Strategic Alliance Real Estate Investing

The Difference Between JTWROS and JT?

You will find it very common for spouses to own property together in San Antonio as joint tenants with right of survivorship (JTWROS}. When one passes, the other owns the property outright. It’s simple, easy, and automatic. But ownership gets messy in the case of a non-spouse as joint owner. Splitting the property gets messy depending on how the deed is registered. What can we learn about  the difference between JTWROS and JT?

Once you co-own an asset with another individual, you can still have an agreement known as “joint tenants with right of survivorship.” When one of the owners passes away, the surviving owner automatically becomes sole owner of the property.

Here’s where it gets sticky: you may have a will that says your half of a vacation cabin should be split between the kids. However, if you hold the property jointly with a friend or a relative, contrary to your wishes, you will lose control of the property. Then the entire ownership goes to the joint tenant. The vacation cabin you bought with your brother for your kids to enjoy through their life now on your death becomes your brother’s, Joint tenancy supersedes a will.

The Difference Between JTWROS and JT

Your brother has the ability to sell his interest in the cabin without your knowledge or approval.

  • You will find it very challenging to remove a co-owner from the property title without full cooperation from him or her.
  • Another danger of jointly held property is the exposure of the asset to the creditors’ claims of both owners. Suppose your brother, the joint tenant of the cabin, gets into financial difficulties. His ownership in the cabin may be claimed by a creditor or forced to be sold to pay off debts.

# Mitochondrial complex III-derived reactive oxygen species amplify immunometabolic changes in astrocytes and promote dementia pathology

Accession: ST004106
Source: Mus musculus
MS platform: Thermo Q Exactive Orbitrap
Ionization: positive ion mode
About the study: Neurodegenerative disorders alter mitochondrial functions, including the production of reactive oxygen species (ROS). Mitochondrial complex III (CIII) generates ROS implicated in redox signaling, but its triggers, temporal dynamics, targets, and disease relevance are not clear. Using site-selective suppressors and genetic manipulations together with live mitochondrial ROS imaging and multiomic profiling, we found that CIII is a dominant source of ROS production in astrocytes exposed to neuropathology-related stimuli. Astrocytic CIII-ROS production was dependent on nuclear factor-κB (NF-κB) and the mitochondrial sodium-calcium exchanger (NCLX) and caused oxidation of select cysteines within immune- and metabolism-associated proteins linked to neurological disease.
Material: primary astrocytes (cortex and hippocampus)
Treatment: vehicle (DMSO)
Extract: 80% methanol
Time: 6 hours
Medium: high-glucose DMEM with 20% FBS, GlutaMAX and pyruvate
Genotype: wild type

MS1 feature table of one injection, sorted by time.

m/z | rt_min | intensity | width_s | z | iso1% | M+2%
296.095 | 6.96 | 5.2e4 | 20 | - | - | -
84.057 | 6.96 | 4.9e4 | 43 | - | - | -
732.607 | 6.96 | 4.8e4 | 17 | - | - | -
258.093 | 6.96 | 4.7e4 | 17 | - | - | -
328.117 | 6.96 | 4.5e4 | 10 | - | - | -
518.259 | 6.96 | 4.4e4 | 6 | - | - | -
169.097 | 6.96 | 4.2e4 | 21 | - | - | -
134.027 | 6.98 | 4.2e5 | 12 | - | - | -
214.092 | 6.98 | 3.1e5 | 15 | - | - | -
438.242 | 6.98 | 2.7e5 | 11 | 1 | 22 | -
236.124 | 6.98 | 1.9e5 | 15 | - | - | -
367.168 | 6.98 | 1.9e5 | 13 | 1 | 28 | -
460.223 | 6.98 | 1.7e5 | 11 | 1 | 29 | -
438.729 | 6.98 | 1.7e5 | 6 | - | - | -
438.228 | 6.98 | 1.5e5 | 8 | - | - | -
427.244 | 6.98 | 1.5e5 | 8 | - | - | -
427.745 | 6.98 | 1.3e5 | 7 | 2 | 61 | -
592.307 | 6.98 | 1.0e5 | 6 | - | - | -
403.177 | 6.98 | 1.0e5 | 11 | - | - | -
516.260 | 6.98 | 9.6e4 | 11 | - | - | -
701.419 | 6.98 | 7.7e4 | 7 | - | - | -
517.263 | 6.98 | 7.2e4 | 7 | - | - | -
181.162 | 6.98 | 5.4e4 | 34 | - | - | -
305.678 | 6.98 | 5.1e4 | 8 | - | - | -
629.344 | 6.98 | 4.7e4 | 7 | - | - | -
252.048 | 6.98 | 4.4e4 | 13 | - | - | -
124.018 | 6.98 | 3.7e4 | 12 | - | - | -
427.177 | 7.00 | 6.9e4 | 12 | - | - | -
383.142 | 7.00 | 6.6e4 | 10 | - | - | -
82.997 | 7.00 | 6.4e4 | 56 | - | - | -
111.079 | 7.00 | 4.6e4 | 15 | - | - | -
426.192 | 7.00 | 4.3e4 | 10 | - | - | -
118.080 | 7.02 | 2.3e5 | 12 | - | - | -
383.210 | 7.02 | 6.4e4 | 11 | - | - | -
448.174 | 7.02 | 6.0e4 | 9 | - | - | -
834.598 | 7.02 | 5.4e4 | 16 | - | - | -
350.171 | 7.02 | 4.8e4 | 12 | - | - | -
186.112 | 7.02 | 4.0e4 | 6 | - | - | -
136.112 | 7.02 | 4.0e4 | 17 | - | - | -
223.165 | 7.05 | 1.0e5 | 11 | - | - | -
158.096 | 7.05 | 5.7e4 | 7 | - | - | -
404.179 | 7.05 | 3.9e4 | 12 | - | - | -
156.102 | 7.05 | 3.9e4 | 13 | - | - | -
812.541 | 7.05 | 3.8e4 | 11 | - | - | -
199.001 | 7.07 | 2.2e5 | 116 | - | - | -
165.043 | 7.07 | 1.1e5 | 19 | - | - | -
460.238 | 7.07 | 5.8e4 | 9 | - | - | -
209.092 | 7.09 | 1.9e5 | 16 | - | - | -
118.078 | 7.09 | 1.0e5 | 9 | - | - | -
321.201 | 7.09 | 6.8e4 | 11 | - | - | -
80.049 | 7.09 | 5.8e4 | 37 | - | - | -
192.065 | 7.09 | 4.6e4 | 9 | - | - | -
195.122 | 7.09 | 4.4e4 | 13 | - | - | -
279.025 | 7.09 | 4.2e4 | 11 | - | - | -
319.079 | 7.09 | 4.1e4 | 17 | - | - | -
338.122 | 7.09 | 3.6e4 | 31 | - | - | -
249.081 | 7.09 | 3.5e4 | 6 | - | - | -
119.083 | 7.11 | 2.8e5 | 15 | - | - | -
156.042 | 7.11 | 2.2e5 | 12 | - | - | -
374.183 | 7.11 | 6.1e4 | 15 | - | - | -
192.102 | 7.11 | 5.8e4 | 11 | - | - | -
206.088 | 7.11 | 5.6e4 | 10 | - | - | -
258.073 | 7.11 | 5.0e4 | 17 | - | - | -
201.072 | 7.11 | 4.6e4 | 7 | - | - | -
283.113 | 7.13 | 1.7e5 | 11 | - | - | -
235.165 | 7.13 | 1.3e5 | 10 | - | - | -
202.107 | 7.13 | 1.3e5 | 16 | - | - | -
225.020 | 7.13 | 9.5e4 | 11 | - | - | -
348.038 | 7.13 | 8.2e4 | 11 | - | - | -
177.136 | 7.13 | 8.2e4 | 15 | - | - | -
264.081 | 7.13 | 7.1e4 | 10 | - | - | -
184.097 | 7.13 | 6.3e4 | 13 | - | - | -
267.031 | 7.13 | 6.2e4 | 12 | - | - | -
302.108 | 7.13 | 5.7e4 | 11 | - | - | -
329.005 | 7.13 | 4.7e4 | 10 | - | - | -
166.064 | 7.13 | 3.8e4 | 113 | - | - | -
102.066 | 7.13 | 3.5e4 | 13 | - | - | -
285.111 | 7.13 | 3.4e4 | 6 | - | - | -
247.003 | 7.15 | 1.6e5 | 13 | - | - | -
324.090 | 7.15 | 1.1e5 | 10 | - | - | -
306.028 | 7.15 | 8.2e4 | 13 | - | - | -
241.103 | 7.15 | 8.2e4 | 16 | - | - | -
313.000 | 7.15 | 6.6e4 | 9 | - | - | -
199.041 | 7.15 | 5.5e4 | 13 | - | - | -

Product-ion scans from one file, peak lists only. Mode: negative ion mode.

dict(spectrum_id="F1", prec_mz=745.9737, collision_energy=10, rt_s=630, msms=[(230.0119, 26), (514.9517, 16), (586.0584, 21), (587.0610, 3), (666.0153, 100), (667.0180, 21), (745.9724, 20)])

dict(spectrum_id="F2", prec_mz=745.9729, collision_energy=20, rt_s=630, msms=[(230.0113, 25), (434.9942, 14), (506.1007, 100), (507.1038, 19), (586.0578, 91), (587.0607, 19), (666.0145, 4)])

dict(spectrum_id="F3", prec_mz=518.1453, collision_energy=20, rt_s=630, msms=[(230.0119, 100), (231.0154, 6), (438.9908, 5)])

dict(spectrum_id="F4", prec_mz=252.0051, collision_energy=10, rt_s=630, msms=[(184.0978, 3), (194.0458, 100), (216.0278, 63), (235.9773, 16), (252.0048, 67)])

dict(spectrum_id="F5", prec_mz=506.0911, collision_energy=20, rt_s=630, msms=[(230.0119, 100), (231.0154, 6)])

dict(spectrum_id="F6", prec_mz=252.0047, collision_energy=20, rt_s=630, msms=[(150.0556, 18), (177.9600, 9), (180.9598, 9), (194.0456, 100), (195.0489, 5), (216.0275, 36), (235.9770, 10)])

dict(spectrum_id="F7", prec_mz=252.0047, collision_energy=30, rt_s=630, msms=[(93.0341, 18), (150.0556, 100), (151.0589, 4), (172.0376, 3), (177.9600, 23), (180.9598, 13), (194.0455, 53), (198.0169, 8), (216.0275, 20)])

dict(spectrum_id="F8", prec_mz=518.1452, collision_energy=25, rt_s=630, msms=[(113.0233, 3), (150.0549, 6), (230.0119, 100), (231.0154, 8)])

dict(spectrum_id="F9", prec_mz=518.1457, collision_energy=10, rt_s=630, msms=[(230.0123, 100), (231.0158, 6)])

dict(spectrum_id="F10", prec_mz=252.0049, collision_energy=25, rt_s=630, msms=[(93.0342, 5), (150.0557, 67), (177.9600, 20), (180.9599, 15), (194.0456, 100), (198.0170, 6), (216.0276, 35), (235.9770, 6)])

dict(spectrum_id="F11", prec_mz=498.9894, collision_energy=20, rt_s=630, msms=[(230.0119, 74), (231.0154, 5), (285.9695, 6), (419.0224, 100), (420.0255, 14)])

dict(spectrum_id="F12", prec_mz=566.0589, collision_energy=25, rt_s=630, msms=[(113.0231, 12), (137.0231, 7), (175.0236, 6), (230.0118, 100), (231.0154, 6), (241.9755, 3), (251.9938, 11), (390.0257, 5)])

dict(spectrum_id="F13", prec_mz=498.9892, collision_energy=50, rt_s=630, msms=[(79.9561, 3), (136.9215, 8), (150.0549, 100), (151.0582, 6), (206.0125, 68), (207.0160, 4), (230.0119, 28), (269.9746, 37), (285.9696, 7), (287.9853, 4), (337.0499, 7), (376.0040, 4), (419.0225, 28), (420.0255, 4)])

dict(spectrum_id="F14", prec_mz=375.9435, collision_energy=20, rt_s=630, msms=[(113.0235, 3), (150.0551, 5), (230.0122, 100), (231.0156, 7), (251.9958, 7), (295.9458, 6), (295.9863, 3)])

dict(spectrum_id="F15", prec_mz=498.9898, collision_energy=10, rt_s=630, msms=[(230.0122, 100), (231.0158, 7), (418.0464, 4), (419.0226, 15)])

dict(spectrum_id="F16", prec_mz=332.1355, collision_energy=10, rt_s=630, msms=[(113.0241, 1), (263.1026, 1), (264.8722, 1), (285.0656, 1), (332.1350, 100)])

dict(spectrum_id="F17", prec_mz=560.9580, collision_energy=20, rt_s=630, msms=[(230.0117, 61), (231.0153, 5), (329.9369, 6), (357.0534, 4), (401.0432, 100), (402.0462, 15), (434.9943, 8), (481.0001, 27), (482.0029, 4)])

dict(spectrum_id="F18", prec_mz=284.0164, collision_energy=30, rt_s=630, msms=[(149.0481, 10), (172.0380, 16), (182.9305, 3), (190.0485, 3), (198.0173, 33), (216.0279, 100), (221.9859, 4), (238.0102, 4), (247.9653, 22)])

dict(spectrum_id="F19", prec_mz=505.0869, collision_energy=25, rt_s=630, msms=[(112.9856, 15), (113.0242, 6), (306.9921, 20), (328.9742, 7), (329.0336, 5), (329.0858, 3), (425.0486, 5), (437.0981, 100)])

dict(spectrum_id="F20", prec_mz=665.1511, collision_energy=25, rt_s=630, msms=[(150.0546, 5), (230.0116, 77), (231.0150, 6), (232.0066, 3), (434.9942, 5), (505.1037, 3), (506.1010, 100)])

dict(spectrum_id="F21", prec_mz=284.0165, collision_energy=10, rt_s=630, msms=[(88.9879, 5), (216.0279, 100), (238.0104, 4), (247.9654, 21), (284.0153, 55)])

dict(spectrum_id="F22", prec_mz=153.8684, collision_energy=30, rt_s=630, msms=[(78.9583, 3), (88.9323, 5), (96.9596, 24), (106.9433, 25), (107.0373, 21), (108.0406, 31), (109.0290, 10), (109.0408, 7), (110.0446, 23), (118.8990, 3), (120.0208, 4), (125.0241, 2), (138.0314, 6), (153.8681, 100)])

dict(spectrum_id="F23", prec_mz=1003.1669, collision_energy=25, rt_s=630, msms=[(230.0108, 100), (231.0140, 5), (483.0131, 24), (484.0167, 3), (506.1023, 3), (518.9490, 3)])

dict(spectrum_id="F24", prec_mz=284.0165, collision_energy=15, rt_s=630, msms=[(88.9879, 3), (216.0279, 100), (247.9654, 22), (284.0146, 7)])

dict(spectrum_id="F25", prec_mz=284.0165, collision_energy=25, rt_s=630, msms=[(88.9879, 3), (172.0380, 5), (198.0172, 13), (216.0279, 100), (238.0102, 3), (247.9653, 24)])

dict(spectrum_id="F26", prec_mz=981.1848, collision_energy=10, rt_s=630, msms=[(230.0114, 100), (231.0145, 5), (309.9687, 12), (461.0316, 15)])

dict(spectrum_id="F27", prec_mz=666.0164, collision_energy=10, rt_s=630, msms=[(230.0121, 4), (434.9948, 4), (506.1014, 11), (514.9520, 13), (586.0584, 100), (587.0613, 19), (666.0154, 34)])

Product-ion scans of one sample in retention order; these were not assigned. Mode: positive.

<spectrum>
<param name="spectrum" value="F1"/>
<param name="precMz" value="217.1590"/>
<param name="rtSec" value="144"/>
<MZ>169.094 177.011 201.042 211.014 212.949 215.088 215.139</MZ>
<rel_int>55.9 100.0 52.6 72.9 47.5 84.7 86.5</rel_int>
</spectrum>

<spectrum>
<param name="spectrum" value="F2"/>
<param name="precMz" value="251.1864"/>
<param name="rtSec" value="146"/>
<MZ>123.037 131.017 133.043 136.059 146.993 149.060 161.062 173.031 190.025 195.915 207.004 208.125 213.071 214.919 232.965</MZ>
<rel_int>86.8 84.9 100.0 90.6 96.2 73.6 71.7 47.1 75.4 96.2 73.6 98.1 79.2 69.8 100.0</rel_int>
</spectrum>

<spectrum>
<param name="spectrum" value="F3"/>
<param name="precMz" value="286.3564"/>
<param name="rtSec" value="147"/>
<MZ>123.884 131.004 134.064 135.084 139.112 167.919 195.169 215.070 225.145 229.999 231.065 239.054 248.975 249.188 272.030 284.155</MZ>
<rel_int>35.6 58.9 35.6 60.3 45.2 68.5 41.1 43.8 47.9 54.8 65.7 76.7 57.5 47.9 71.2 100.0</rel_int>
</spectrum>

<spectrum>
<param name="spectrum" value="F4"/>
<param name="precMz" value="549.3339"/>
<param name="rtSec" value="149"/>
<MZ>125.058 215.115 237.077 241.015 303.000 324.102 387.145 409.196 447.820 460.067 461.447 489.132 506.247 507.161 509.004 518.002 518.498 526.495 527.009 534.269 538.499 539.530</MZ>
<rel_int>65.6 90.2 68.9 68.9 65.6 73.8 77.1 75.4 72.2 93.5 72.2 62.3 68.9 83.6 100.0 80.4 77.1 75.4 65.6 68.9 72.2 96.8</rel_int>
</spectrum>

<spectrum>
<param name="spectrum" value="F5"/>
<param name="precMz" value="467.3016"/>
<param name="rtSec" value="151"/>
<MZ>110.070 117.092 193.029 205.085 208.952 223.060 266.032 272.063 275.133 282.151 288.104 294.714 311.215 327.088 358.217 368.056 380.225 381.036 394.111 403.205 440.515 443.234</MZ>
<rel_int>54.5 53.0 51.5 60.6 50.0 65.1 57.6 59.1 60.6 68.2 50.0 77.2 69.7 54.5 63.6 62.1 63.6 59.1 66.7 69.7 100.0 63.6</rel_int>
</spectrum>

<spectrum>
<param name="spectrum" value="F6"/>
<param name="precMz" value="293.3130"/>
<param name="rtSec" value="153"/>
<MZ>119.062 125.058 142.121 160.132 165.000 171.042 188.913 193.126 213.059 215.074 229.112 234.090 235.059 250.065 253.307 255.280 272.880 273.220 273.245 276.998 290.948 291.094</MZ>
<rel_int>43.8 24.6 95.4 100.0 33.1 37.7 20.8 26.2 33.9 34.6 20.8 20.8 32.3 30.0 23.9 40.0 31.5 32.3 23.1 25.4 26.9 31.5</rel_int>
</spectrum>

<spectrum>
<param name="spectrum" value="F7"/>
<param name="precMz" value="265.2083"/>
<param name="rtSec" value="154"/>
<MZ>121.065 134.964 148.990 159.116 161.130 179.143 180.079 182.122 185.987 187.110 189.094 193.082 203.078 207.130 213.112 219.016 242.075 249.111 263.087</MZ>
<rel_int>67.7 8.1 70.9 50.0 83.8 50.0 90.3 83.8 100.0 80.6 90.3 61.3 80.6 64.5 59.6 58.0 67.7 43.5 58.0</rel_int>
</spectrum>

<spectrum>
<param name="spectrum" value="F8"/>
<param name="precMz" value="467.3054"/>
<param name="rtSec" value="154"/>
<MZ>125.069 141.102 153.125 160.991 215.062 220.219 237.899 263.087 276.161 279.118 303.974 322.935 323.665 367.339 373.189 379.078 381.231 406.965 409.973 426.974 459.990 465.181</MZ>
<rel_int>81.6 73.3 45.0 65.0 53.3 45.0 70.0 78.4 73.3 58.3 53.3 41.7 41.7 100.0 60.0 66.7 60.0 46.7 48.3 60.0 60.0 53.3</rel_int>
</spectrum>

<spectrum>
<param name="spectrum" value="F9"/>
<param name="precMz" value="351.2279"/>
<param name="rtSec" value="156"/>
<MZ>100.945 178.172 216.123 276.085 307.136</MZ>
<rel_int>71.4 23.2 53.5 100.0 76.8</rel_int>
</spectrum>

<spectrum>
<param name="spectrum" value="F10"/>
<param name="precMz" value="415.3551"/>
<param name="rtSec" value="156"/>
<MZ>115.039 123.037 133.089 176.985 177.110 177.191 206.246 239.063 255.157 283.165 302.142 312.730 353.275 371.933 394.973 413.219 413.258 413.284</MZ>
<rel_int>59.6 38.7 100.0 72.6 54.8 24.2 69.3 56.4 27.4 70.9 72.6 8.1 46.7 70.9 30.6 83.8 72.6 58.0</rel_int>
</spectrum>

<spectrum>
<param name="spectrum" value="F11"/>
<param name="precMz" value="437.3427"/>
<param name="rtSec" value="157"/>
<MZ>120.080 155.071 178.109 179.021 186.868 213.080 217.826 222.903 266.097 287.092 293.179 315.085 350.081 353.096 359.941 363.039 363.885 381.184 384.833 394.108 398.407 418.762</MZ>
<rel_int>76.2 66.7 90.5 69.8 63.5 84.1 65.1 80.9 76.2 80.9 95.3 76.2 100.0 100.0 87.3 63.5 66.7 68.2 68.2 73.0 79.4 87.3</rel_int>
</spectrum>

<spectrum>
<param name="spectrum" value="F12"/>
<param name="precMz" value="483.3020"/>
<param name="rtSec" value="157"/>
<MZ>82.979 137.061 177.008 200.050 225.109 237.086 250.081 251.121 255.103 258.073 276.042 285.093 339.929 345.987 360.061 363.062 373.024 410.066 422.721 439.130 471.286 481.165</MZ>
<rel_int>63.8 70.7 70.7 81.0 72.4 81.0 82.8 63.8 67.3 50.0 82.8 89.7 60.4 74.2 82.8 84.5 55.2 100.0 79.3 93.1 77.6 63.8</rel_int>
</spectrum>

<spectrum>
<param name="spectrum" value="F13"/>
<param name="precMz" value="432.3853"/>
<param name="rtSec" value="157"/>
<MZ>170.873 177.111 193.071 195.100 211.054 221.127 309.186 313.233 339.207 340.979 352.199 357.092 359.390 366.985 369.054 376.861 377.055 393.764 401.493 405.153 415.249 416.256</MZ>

• By adding a non-spouse person to the title of an asset, you are making a gift to the new joint owner. Depending on the current value of the property being gifted, you may have an IRS liablility so far as gift taxes.

The negatives of holding joint title with a non-spouse many times outweigh the positives. Loss of control of the property, becoming subject to the co-owner’s creditors, and potentially higher taxes can have negative consequences. We cannot overstate the importance of proper property ownership to your overall financial planning, be sure to discuss these issues with a qualified advisor before taking action.

There Exists Another Way

There exists another way to own property jointly. Choose tenants in common. Joint tenants with right of survivorship and tenancy in common have different rules. With tenancy in common, the death of one of the parties shall have the effect of transferring the rights of the decedent to the decedent’s heirs. In other words. If the brother owned the cabin as tenants in common, the kids would still inherit the father’s half.

Bottom Line:

Make sure if you are investing with a non-spouse, you record the title to protect your interests should you meet an untimely end.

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